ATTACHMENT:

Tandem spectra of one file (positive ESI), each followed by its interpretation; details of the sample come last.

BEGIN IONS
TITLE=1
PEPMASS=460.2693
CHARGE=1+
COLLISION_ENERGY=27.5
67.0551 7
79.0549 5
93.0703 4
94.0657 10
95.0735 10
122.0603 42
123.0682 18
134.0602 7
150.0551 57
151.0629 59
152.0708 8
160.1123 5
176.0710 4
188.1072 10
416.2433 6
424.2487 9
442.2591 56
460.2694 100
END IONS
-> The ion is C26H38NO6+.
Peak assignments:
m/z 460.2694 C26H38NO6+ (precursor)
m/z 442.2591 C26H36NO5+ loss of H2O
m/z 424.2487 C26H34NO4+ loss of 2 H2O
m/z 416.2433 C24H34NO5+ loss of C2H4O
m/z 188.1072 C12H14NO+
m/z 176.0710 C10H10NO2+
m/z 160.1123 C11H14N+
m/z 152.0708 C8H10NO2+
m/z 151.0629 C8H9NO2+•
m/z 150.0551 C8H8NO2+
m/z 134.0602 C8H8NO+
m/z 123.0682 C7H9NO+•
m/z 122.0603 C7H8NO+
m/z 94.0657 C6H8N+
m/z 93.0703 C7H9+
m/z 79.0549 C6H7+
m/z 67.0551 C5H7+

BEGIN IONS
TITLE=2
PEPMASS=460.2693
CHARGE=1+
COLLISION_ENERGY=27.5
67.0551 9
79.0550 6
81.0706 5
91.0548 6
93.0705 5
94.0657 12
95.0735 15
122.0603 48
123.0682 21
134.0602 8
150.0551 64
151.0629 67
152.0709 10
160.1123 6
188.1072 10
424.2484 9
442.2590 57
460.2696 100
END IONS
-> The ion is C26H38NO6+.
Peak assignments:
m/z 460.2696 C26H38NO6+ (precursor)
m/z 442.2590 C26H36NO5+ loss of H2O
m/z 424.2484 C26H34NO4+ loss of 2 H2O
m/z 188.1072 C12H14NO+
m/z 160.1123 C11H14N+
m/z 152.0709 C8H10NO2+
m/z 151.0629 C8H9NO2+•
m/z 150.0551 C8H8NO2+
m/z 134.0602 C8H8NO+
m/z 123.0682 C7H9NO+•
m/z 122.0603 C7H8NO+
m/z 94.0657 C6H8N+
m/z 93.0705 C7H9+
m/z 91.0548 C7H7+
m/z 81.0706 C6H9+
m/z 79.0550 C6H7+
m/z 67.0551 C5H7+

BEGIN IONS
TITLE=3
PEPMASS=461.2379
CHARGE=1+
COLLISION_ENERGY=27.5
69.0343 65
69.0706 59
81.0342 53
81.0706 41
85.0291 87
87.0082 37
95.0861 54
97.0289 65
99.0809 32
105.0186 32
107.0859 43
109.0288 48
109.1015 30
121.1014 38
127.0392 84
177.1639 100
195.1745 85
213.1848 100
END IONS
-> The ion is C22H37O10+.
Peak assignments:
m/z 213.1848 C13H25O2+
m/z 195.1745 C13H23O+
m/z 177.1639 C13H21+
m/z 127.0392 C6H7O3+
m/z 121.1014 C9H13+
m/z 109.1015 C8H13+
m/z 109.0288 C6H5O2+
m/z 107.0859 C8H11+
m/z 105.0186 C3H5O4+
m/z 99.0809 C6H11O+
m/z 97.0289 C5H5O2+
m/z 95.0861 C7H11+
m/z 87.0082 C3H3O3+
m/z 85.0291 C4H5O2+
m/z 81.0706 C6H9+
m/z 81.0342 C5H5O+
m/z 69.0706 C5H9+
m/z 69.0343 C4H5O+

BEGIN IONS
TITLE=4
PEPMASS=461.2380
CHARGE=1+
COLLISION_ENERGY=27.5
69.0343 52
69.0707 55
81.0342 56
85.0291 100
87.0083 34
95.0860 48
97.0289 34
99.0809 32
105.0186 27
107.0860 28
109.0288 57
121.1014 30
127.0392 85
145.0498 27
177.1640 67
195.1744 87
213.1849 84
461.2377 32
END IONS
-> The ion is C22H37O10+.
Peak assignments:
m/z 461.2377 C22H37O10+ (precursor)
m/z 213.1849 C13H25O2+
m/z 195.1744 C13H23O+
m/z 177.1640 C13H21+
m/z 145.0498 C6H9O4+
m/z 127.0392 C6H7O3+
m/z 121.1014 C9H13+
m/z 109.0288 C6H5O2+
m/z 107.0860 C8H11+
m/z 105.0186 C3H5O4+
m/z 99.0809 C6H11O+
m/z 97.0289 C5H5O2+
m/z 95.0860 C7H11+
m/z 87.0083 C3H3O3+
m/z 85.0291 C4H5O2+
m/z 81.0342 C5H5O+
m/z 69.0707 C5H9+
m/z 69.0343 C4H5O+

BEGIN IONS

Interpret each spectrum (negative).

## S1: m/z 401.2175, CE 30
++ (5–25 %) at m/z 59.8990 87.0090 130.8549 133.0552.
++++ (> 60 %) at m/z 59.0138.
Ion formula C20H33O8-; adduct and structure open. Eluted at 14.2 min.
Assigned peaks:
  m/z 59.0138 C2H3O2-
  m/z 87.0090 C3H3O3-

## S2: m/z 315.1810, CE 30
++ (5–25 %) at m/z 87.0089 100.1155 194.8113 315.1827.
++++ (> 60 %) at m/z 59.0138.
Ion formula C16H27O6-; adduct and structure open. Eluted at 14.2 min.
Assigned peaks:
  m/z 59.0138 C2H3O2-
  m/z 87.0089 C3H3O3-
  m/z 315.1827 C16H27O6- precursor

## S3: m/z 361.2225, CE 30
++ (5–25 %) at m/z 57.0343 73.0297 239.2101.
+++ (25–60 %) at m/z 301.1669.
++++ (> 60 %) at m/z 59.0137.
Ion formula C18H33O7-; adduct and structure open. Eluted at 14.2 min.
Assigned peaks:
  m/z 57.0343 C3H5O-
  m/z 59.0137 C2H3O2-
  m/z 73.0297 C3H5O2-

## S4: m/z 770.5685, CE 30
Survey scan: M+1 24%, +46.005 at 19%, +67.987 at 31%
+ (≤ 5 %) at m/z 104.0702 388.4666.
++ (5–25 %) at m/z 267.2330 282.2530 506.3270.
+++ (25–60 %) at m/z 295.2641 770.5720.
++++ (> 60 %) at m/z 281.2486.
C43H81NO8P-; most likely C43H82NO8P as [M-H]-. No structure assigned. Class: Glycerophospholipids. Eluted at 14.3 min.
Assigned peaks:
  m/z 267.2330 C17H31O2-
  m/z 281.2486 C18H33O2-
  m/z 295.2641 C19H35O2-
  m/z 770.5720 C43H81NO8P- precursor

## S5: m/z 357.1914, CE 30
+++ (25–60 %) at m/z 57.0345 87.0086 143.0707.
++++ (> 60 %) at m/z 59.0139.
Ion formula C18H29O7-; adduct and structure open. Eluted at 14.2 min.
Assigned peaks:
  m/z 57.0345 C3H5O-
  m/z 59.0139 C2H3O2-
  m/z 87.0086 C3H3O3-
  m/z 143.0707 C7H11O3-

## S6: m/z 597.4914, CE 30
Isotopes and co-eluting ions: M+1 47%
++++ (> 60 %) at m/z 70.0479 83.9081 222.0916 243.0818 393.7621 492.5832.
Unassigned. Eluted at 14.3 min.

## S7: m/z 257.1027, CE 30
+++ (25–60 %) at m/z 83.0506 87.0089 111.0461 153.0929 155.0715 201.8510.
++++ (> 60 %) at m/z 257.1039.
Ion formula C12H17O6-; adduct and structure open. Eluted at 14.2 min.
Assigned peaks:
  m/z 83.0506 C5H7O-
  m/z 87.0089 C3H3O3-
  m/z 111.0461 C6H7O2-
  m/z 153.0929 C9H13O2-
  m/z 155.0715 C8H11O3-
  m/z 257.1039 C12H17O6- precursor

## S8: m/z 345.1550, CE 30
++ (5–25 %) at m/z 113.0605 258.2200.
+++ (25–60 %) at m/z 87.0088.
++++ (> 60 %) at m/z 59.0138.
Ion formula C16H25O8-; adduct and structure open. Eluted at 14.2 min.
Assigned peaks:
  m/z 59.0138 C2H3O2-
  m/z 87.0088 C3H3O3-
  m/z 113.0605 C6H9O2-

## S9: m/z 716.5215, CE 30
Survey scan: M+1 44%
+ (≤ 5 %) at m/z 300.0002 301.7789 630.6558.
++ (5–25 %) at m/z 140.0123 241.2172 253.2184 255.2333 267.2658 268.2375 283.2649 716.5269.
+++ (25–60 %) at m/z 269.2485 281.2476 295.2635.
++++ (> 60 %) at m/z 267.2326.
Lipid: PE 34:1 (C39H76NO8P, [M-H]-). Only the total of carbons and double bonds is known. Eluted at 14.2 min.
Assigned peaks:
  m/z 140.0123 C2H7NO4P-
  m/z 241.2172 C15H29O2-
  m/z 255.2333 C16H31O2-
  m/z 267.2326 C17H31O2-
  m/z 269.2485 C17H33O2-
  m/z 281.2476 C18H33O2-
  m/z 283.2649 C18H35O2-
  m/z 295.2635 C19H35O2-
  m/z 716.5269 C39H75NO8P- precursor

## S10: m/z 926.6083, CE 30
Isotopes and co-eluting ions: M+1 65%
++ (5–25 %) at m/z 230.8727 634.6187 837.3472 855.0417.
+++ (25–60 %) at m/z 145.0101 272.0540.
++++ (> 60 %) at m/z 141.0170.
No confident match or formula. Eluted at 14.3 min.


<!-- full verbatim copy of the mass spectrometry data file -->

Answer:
Tandem spectra of one file (positive ESI), each followed by its interpretation; details of the sample come last.

BEGIN IONS
TITLE=1
PEPMASS=460.2693
CHARGE=1+
COLLISION_ENERGY=27.5
67.0551 7
79.0549 5
93.0703 4
94.0657 10
95.0735 10
122.0603 42
123.0682 18
134.0602 7
150.0551 57
151.0629 59
152.0708 8
160.1123 5
176.0710 4
188.1072 10
416.2433 6
424.2487 9
442.2591 56
460.2694 100
END IONS
-> The ion is C26H38NO6+.
Peak assignments:
m/z 460.2694 C26H38NO6+ (precursor)
m/z 442.2591 C26H36NO5+ loss of H2O
m/z 424.2487 C26H34NO4+ loss of 2 H2O
m/z 416.2433 C24H34NO5+ loss of C2H4O
m/z 188.1072 C12H14NO+
m/z 176.0710 C10H10NO2+
m/z 160.1123 C11H14N+
m/z 152.0708 C8H10NO2+
m/z 151.0629 C8H9NO2+•
m/z 150.0551 C8H8NO2+
m/z 134.0602 C8H8NO+
m/z 123.0682 C7H9NO+•
m/z 122.0603 C7H8NO+
m/z 94.0657 C6H8N+
m/z 93.0703 C7H9+
m/z 79.0549 C6H7+
m/z 67.0551 C5H7+

BEGIN IONS
TITLE=2
PEPMASS=460.2693
CHARGE=1+
COLLISION_ENERGY=27.5
67.0551 9
79.0550 6
81.0706 5
91.0548 6
93.0705 5
94.0657 12
95.0735 15
122.0603 48
123.0682 21
134.0602 8
150.0551 64
151.0629 67
152.0709 10
160.1123 6
188.1072 10
424.2484 9
442.2590 57
460.2696 100
END IONS
-> The ion is C26H38NO6+.
Peak assignments:
m/z 460.2696 C26H38NO6+ (precursor)
m/z 442.2590 C26H36NO5+ loss of H2O
m/z 424.2484 C26H34NO4+ loss of 2 H2O
m/z 188.1072 C12H14NO+
m/z 160.1123 C11H14N+
m/z 152.0709 C8H10NO2+
m/z 151.0629 C8H9NO2+•
m/z 150.0551 C8H8NO2+
m/z 134.0602 C8H8NO+
m/z 123.0682 C7H9NO+•
m/z 122.0603 C7H8NO+
m/z 94.0657 C6H8N+
m/z 93.0705 C7H9+
m/z 91.0548 C7H7+
m/z 81.0706 C6H9+
m/z 79.0550 C6H7+
m/z 67.0551 C5H7+

BEGIN IONS
TITLE=3
PEPMASS=461.2379
CHARGE=1+
COLLISION_ENERGY=27.5
69.0343 65
69.0706 59
81.0342 53
81.0706 41
85.0291 87
87.0082 37
95.0861 54
97.0289 65
99.0809 32
105.0186 32
107.0859 43
109.0288 48
109.1015 30
121.1014 38
127.0392 84
177.1639 100
195.1745 85
213.1848 100
END IONS
-> The ion is C22H37O10+.
Peak assignments:
m/z 213.1848 C13H25O2+
m/z 195.1745 C13H23O+
m/z 177.1639 C13H21+
m/z 127.0392 C6H7O3+
m/z 121.1014 C9H13+
m/z 109.1015 C8H13+
m/z 109.0288 C6H5O2+
m/z 107.0859 C8H11+
m/z 105.0186 C3H5O4+
m/z 99.0809 C6H11O+
m/z 97.0289 C5H5O2+
m/z 95.0861 C7H11+
m/z 87.0082 C3H3O3+
m/z 85.0291 C4H5O2+
m/z 81.0706 C6H9+
m/z 81.0342 C5H5O+
m/z 69.0706 C5H9+
m/z 69.0343 C4H5O+

BEGIN IONS
TITLE=4
PEPMASS=461.2380
CHARGE=1+
COLLISION_ENERGY=27.5
69.0343 52
69.0707 55
81.0342 56
85.0291 100
87.0083 34
95.0860 48
97.0289 34
99.0809 32
105.0186 27
107.0860 28
109.0288 57
121.1014 30
127.0392 85
145.0498 27
177.1640 67
195.1744 87
213.1849 84
461.2377 32
END IONS
-> The ion is C22H37O10+.
Peak assignments:
m/z 461.2377 C22H37O10+ (precursor)
m/z 213.1849 C13H25O2+
m/z 195.1744 C13H23O+
m/z 177.1640 C13H21+
m/z 145.0498 C6H9O4+
m/z 127.0392 C6H7O3+
m/z 121.1014 C9H13+
m/z 109.0288 C6H5O2+
m/z 107.0860 C8H11+
m/z 105.0186 C3H5O4+
m/z 99.0809 C6H11O+
m/z 97.0289 C5H5O2+
m/z 95.0860 C7H11+
m/z 87.0083 C3H3O3+
m/z 85.0291 C4H5O2+
m/z 81.0342 C5H5O+
m/z 69.0707 C5H9+
m/z 69.0343 C4H5O+

BEGIN IONS

Interpret each spectrum (negative).

## S1: m/z 401.2175, CE 30
++ (5–25 %) at m/z 59.8990 87.0090 130.8549 133.0552.
++++ (> 60 %) at m/z 59.0138.
Ion formula C20H33O8-; adduct and structure open. Eluted at 14.2 min.
Assigned peaks:
  m/z 59.0138 C2H3O2-
  m/z 87.0090 C3H3O3-

## S2: m/z 315.1810, CE 30
++ (5–25 %) at m/z 87.0089 100.1155 194.8113 315.1827.
++++ (> 60 %) at m/z 59.0138.
Ion formula C16H27O6-; adduct and structure open. Eluted at 14.2 min.
Assigned peaks:
  m/z 59.0138 C2H3O2-
  m/z 87.0089 C3H3O3-
  m/z 315.1827 C16H27O6- precursor

## S3: m/z 361.2225, CE 30
++ (5–25 %) at m/z 57.0343 73.0297 239.2101.
+++ (25–60 %) at m/z 301.1669.
++++ (> 60 %) at m/z 59.0137.
Ion formula C18H33O7-; adduct and structure open. Eluted at 14.2 min.
Assigned peaks:
  m/z 57.0343 C3H5O-
  m/z 59.0137 C2H3O2-
  m/z 73.0297 C3H5O2-

## S4: m/z 770.5685, CE 30
Survey scan: M+1 24%, +46.005 at 19%, +67.987 at 31%
+ (≤ 5 %) at m/z 104.0702 388.4666.
++ (5–25 %) at m/z 267.2330 282.2530 506.3270.
+++ (25–60 %) at m/z 295.2641 770.5720.
++++ (> 60 %) at m/z 281.2486.
C43H81NO8P-; most likely C43H82NO8P as [M-H]-. No structure assigned. Class: Glycerophospholipids. Eluted at 14.3 min.
Assigned peaks:
  m/z 267.2330 C17H31O2-
  m/z 281.2486 C18H33O2-
  m/z 295.2641 C19H35O2-
  m/z 770.5720 C43H81NO8P- precursor

## S5: m/z 357.1914, CE 30
+++ (25–60 %) at m/z 57.0345 87.0086 143.0707.
++++ (> 60 %) at m/z 59.0139.
Ion formula C18H29O7-; adduct and structure open. Eluted at 14.2 min.
Assigned peaks:
  m/z 57.0345 C3H5O-
  m/z 59.0139 C2H3O2-
  m/z 87.0086 C3H3O3-
  m/z 143.0707 C7H11O3-

## S6: m/z 597.4914, CE 30
Isotopes and co-eluting ions: M+1 47%
++++ (> 60 %) at m/z 70.0479 83.9081 222.0916 243.0818 393.7621 492.5832.
Unassigned. Eluted at 14.3 min.

## S7: m/z 257.1027, CE 30
+++ (25–60 %) at m/z 83.0506 87.0089 111.0461 153.0929 155.0715 201.8510.
++++ (> 60 %) at m/z 257.1039.
Ion formula C12H17O6-; adduct and structure open. Eluted at 14.2 min.
Assigned peaks:
  m/z 83.0506 C5H7O-
  m/z 87.0089 C3H3O3-
  m/z 111.0461 C6H7O2-
  m/z 153.0929 C9H13O2-
  m/z 155.0715 C8H11O3-
  m/z 257.1039 C12H17O6- precursor

## S8: m/z 345.1550, CE 30
++ (5–25 %) at m/z 113.0605 258.2200.
+++ (25–60 %) at m/z 87.0088.
++++ (> 60 %) at m/z 59.0138.
Ion formula C16H25O8-; adduct and structure open. Eluted at 14.2 min.
Assigned peaks:
  m/z 59.0138 C2H3O2-
  m/z 87.0088 C3H3O3-
  m/z 113.0605 C6H9O2-

## S9: m/z 716.5215, CE 30
Survey scan: M+1 44%
+ (≤ 5 %) at m/z 300.0002 301.7789 630.6558.
++ (5–25 %) at m/z 140.0123 241.2172 253.2184 255.2333 267.2658 268.2375 283.2649 716.5269.
+++ (25–60 %) at m/z 269.2485 281.2476 295.2635.
++++ (> 60 %) at m/z 267.2326.
Lipid: PE 34:1 (C39H76NO8P, [M-H]-). Only the total of carbons and double bonds is known. Eluted at 14.2 min.
Assigned peaks:
  m/z 140.0123 C2H7NO4P-
  m/z 241.2172 C15H29O2-
  m/z 255.2333 C16H31O2-
  m/z 267.2326 C17H31O2-
  m/z 269.2485 C17H33O2-
  m/z 281.2476 C18H33O2-
  m/z 283.2649 C18H35O2-
  m/z 295.2635 C19H35O2-
  m/z 716.5269 C39H75NO8P- precursor

## S10: m/z 926.6083, CE 30
Isotopes and co-eluting ions: M+1 65%
++ (5–25 %) at m/z 230.8727 634.6187 837.3472 855.0417.
+++ (25–60 %) at m/z 145.0101 272.0540.
++++ (> 60 %) at m/z 141.0170.
No confident match or formula. Eluted at 14.3 min.